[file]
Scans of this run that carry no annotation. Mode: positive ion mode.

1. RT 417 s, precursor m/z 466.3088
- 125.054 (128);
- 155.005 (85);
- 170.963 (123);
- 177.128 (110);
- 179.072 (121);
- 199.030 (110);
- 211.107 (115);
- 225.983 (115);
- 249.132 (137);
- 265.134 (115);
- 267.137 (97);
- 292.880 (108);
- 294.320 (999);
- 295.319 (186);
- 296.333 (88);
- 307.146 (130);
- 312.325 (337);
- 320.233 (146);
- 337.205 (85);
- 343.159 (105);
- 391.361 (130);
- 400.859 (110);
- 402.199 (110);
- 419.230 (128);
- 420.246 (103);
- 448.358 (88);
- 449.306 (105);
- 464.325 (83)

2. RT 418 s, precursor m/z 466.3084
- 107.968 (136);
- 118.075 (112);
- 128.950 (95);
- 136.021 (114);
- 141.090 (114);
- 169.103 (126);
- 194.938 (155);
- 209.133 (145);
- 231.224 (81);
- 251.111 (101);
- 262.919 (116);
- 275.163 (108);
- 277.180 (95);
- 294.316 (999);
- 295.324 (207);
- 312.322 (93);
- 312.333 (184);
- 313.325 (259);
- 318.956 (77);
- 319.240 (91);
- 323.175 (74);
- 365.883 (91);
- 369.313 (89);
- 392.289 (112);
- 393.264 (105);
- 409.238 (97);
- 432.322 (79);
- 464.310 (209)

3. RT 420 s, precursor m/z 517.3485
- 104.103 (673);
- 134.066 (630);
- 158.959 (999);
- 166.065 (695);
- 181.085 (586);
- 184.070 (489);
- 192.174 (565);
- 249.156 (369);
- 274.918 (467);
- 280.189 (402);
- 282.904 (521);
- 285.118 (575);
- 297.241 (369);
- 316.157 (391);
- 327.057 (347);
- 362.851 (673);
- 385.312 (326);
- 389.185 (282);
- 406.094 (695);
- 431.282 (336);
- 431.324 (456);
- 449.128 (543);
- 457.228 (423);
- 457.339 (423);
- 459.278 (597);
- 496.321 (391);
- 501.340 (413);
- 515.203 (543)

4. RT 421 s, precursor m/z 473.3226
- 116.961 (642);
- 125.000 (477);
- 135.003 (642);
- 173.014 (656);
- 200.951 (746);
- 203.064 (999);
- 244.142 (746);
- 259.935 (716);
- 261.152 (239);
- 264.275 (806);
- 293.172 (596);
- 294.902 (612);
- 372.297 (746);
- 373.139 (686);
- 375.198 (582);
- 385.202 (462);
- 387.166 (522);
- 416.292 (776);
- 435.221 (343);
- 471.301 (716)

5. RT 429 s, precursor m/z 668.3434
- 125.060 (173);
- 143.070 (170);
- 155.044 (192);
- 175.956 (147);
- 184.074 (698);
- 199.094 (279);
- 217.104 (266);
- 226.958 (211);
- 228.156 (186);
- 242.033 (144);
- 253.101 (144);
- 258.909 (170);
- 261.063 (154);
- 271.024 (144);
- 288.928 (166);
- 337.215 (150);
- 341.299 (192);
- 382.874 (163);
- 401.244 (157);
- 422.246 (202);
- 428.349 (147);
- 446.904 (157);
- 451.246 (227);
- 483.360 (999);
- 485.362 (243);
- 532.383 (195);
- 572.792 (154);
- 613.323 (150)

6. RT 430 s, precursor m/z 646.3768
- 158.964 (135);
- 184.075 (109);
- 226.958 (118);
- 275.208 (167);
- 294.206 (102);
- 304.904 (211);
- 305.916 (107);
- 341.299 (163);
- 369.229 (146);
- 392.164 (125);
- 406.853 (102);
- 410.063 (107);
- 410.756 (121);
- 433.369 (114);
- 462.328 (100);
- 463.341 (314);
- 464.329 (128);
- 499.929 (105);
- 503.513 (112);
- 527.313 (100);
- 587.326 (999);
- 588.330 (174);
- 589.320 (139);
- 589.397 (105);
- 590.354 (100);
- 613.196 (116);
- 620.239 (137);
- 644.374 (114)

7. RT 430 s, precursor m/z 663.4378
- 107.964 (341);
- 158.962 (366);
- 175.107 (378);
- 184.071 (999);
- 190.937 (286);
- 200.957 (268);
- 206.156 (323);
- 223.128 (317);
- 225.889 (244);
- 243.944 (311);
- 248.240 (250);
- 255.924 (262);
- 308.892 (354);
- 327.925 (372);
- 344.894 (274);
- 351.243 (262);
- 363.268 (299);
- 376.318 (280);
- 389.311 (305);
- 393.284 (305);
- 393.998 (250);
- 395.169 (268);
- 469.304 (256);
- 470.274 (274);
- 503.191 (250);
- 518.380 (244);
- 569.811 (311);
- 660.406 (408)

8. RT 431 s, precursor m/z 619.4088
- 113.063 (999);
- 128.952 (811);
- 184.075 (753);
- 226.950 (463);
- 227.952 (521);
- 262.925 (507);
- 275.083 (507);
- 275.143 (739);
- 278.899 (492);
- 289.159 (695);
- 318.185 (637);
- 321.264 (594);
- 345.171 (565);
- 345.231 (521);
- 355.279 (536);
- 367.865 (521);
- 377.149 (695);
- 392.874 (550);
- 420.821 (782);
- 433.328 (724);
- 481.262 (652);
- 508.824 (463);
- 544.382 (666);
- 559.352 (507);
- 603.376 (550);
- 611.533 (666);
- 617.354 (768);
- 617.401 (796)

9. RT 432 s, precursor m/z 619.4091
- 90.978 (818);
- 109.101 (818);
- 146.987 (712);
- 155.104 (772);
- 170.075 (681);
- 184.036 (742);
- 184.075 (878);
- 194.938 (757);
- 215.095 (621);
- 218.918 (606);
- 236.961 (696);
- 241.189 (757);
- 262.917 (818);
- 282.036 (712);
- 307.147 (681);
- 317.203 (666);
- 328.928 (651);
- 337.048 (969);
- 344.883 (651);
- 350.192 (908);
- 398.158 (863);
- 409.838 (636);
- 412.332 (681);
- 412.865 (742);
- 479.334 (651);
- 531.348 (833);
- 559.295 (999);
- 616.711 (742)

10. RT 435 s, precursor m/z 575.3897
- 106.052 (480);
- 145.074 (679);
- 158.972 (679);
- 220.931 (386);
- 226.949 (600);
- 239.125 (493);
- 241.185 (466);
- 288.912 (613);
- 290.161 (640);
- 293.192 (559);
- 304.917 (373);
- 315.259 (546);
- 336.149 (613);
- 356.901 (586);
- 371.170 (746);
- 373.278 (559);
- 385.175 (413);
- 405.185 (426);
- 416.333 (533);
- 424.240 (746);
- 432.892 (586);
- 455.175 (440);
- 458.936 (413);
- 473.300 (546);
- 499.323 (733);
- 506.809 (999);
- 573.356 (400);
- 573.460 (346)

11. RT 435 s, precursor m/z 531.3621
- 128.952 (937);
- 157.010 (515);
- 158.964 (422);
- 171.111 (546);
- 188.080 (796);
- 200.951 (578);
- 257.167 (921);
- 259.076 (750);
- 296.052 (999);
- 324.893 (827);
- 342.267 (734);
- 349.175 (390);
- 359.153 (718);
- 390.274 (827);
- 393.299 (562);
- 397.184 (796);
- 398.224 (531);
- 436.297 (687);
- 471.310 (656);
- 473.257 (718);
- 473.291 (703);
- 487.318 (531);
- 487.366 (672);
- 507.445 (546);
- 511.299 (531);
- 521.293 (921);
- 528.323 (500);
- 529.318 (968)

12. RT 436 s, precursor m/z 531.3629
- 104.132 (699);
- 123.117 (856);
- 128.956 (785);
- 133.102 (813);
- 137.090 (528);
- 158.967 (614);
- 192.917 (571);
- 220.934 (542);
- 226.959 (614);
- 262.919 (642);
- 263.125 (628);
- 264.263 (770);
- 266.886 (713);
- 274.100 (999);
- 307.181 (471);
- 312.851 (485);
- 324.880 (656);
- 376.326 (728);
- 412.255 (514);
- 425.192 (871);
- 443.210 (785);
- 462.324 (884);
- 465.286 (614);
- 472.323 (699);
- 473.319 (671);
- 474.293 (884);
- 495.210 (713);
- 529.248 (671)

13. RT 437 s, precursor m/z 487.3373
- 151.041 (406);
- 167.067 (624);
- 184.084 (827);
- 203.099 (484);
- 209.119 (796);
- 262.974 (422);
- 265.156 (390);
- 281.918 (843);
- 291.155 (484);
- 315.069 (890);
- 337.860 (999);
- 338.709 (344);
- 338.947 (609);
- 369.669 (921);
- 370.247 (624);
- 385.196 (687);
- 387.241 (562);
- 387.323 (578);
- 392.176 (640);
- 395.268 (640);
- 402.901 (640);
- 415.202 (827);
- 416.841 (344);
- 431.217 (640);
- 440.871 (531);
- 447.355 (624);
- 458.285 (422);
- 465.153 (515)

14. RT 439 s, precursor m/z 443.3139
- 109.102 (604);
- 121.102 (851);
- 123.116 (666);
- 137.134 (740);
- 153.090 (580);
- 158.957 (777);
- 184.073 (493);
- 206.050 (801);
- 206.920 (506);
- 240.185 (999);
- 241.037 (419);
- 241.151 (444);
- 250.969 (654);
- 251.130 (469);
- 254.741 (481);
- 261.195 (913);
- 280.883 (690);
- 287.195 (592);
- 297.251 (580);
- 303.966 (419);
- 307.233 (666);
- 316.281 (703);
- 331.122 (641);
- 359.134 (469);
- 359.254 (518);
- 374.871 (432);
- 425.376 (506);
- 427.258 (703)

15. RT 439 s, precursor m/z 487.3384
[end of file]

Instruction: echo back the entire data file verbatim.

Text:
Scans of this run that carry no annotation. Mode: positive ion mode.

1. RT 417 s, precursor m/z 466.3088
- 125.054 (128);
- 155.005 (85);
- 170.963 (123);
- 177.128 (110);
- 179.072 (121);
- 199.030 (110);
- 211.107 (115);
- 225.983 (115);
- 249.132 (137);
- 265.134 (115);
- 267.137 (97);
- 292.880 (108);
- 294.320 (999);
- 295.319 (186);
- 296.333 (88);
- 307.146 (130);
- 312.325 (337);
- 320.233 (146);
- 337.205 (85);
- 343.159 (105);
- 391.361 (130);
- 400.859 (110);
- 402.199 (110);
- 419.230 (128);
- 420.246 (103);
- 448.358 (88);
- 449.306 (105);
- 464.325 (83)

2. RT 418 s, precursor m/z 466.3084
- 107.968 (136);
- 118.075 (112);
- 128.950 (95);
- 136.021 (114);
- 141.090 (114);
- 169.103 (126);
- 194.938 (155);
- 209.133 (145);
- 231.224 (81);
- 251.111 (101);
- 262.919 (116);
- 275.163 (108);
- 277.180 (95);
- 294.316 (999);
- 295.324 (207);
- 312.322 (93);
- 312.333 (184);
- 313.325 (259);
- 318.956 (77);
- 319.240 (91);
- 323.175 (74);
- 365.883 (91);
- 369.313 (89);
- 392.289 (112);
- 393.264 (105);
- 409.238 (97);
- 432.322 (79);
- 464.310 (209)

3. RT 420 s, precursor m/z 517.3485
- 104.103 (673);
- 134.066 (630);
- 158.959 (999);
- 166.065 (695);
- 181.085 (586);
- 184.070 (489);
- 192.174 (565);
- 249.156 (369);
- 274.918 (467);
- 280.189 (402);
- 282.904 (521);
- 285.118 (575);
- 297.241 (369);
- 316.157 (391);
- 327.057 (347);
- 362.851 (673);
- 385.312 (326);
- 389.185 (282);
- 406.094 (695);
- 431.282 (336);
- 431.324 (456);
- 449.128 (543);
- 457.228 (423);
- 457.339 (423);
- 459.278 (597);
- 496.321 (391);
- 501.340 (413);
- 515.203 (543)

4. RT 421 s, precursor m/z 473.3226
- 116.961 (642);
- 125.000 (477);
- 135.003 (642);
- 173.014 (656);
- 200.951 (746);
- 203.064 (999);
- 244.142 (746);
- 259.935 (716);
- 261.152 (239);
- 264.275 (806);
- 293.172 (596);
- 294.902 (612);
- 372.297 (746);
- 373.139 (686);
- 375.198 (582);
- 385.202 (462);
- 387.166 (522);
- 416.292 (776);
- 435.221 (343);
- 471.301 (716)

5. RT 429 s, precursor m/z 668.3434
- 125.060 (173);
- 143.070 (170);
- 155.044 (192);
- 175.956 (147);
- 184.074 (698);
- 199.094 (279);
- 217.104 (266);
- 226.958 (211);
- 228.156 (186);
- 242.033 (144);
- 253.101 (144);
- 258.909 (170);
- 261.063 (154);
- 271.024 (144);
- 288.928 (166);
- 337.215 (150);
- 341.299 (192);
- 382.874 (163);
- 401.244 (157);
- 422.246 (202);
- 428.349 (147);
- 446.904 (157);
- 451.246 (227);
- 483.360 (999);
- 485.362 (243);
- 532.383 (195);
- 572.792 (154);
- 613.323 (150)

6. RT 430 s, precursor m/z 646.3768
- 158.964 (135);
- 184.075 (109);
- 226.958 (118);
- 275.208 (167);
- 294.206 (102);
- 304.904 (211);
- 305.916 (107);
- 341.299 (163);
- 369.229 (146);
- 392.164 (125);
- 406.853 (102);
- 410.063 (107);
- 410.756 (121);
- 433.369 (114);
- 462.328 (100);
- 463.341 (314);
- 464.329 (128);
- 499.929 (105);
- 503.513 (112);
- 527.313 (100);
- 587.326 (999);
- 588.330 (174);
- 589.320 (139);
- 589.397 (105);
- 590.354 (100);
- 613.196 (116);
- 620.239 (137);
- 644.374 (114)

7. RT 430 s, precursor m/z 663.4378
- 107.964 (341);
- 158.962 (366);
- 175.107 (378);
- 184.071 (999);
- 190.937 (286);
- 200.957 (268);
- 206.156 (323);
- 223.128 (317);
- 225.889 (244);
- 243.944 (311);
- 248.240 (250);
- 255.924 (262);
- 308.892 (354);
- 327.925 (372);
- 344.894 (274);
- 351.243 (262);
- 363.268 (299);
- 376.318 (280);
- 389.311 (305);
- 393.284 (305);
- 393.998 (250);
- 395.169 (268);
- 469.304 (256);
- 470.274 (274);
- 503.191 (250);
- 518.380 (244);
- 569.811 (311);
- 660.406 (408)

8. RT 431 s, precursor m/z 619.4088
- 113.063 (999);
- 128.952 (811);
- 184.075 (753);
- 226.950 (463);
- 227.952 (521);
- 262.925 (507);
- 275.083 (507);
- 275.143 (739);
- 278.899 (492);
- 289.159 (695);
- 318.185 (637);
- 321.264 (594);
- 345.171 (565);
- 345.231 (521);
- 355.279 (536);
- 367.865 (521);
- 377.149 (695);
- 392.874 (550);
- 420.821 (782);
- 433.328 (724);
- 481.262 (652);
- 508.824 (463);
- 544.382 (666);
- 559.352 (507);
- 603.376 (550);
- 611.533 (666);
- 617.354 (768);
- 617.401 (796)

9. RT 432 s, precursor m/z 619.4091
- 90.978 (818);
- 109.101 (818);
- 146.987 (712);
- 155.104 (772);
- 170.075 (681);
- 184.036 (742);
- 184.075 (878);
- 194.938 (757);
- 215.095 (621);
- 218.918 (606);
- 236.961 (696);
- 241.189 (757);
- 262.917 (818);
- 282.036 (712);
- 307.147 (681);
- 317.203 (666);
- 328.928 (651);
- 337.048 (969);
- 344.883 (651);
- 350.192 (908);
- 398.158 (863);
- 409.838 (636);
- 412.332 (681);
- 412.865 (742);
- 479.334 (651);
- 531.348 (833);
- 559.295 (999);
- 616.711 (742)

10. RT 435 s, precursor m/z 575.3897
- 106.052 (480);
- 145.074 (679);
- 158.972 (679);
- 220.931 (386);
- 226.949 (600);
- 239.125 (493);
- 241.185 (466);
- 288.912 (613);
- 290.161 (640);
- 293.192 (559);
- 304.917 (373);
- 315.259 (546);
- 336.149 (613);
- 356.901 (586);
- 371.170 (746);
- 373.278 (559);
- 385.175 (413);
- 405.185 (426);
- 416.333 (533);
- 424.240 (746);
- 432.892 (586);
- 455.175 (440);
- 458.936 (413);
- 473.300 (546);
- 499.323 (733);
- 506.809 (999);
- 573.356 (400);
- 573.460 (346)

11. RT 435 s, precursor m/z 531.3621
- 128.952 (937);
- 157.010 (515);
- 158.964 (422);
- 171.111 (546);
- 188.080 (796);
- 200.951 (578);
- 257.167 (921);
- 259.076 (750);
- 296.052 (999);
- 324.893 (827);
- 342.267 (734);
- 349.175 (390);
- 359.153 (718);
- 390.274 (827);
- 393.299 (562);
- 397.184 (796);
- 398.224 (531);
- 436.297 (687);
- 471.310 (656);
- 473.257 (718);
- 473.291 (703);
- 487.318 (531);
- 487.366 (672);
- 507.445 (546);
- 511.299 (531);
- 521.293 (921);
- 528.323 (500);
- 529.318 (968)

12. RT 436 s, precursor m/z 531.3629
- 104.132 (699);
- 123.117 (856);
- 128.956 (785);
- 133.102 (813);
- 137.090 (528);
- 158.967 (614);
- 192.917 (571);
- 220.934 (542);
- 226.959 (614);
- 262.919 (642);
- 263.125 (628);
- 264.263 (770);
- 266.886 (713);
- 274.100 (999);
- 307.181 (471);
- 312.851 (485);
- 324.880 (656);
- 376.326 (728);
- 412.255 (514);
- 425.192 (871);
- 443.210 (785);
- 462.324 (884);
- 465.286 (614);
- 472.323 (699);
- 473.319 (671);
- 474.293 (884);
- 495.210 (713);
- 529.248 (671)

13. RT 437 s, precursor m/z 487.3373
- 151.041 (406);
- 167.067 (624);
- 184.084 (827);
- 203.099 (484);
- 209.119 (796);
- 262.974 (422);
- 265.156 (390);
- 281.918 (843);
- 291.155 (484);
- 315.069 (890);
- 337.860 (999);
- 338.709 (344);
- 338.947 (609);
- 369.669 (921);
- 370.247 (624);
- 385.196 (687);
- 387.241 (562);
- 387.323 (578);
- 392.176 (640);
- 395.268 (640);
- 402.901 (640);
- 415.202 (827);
- 416.841 (344);
- 431.217 (640);
- 440.871 (531);
- 447.355 (624);
- 458.285 (422);
- 465.153 (515)

14. RT 439 s, precursor m/z 443.3139
- 109.102 (604);
- 121.102 (851);
- 123.116 (666);
- 137.134 (740);
- 153.090 (580);
- 158.957 (777);
- 184.073 (493);
- 206.050 (801);
- 206.920 (506);
- 240.185 (999);
- 241.037 (419);
- 241.151 (444);
- 250.969 (654);
- 251.130 (469);
- 254.741 (481);
- 261.195 (913);
- 280.883 (690);
- 287.195 (592);
- 297.251 (580);
- 303.966 (419);
- 307.233 (666);
- 316.281 (703);
- 331.122 (641);
- 359.134 (469);
- 359.254 (518);
- 374.871 (432);
- 425.376 (506);
- 427.258 (703)

15. RT 439 s, precursor m/z 487.3384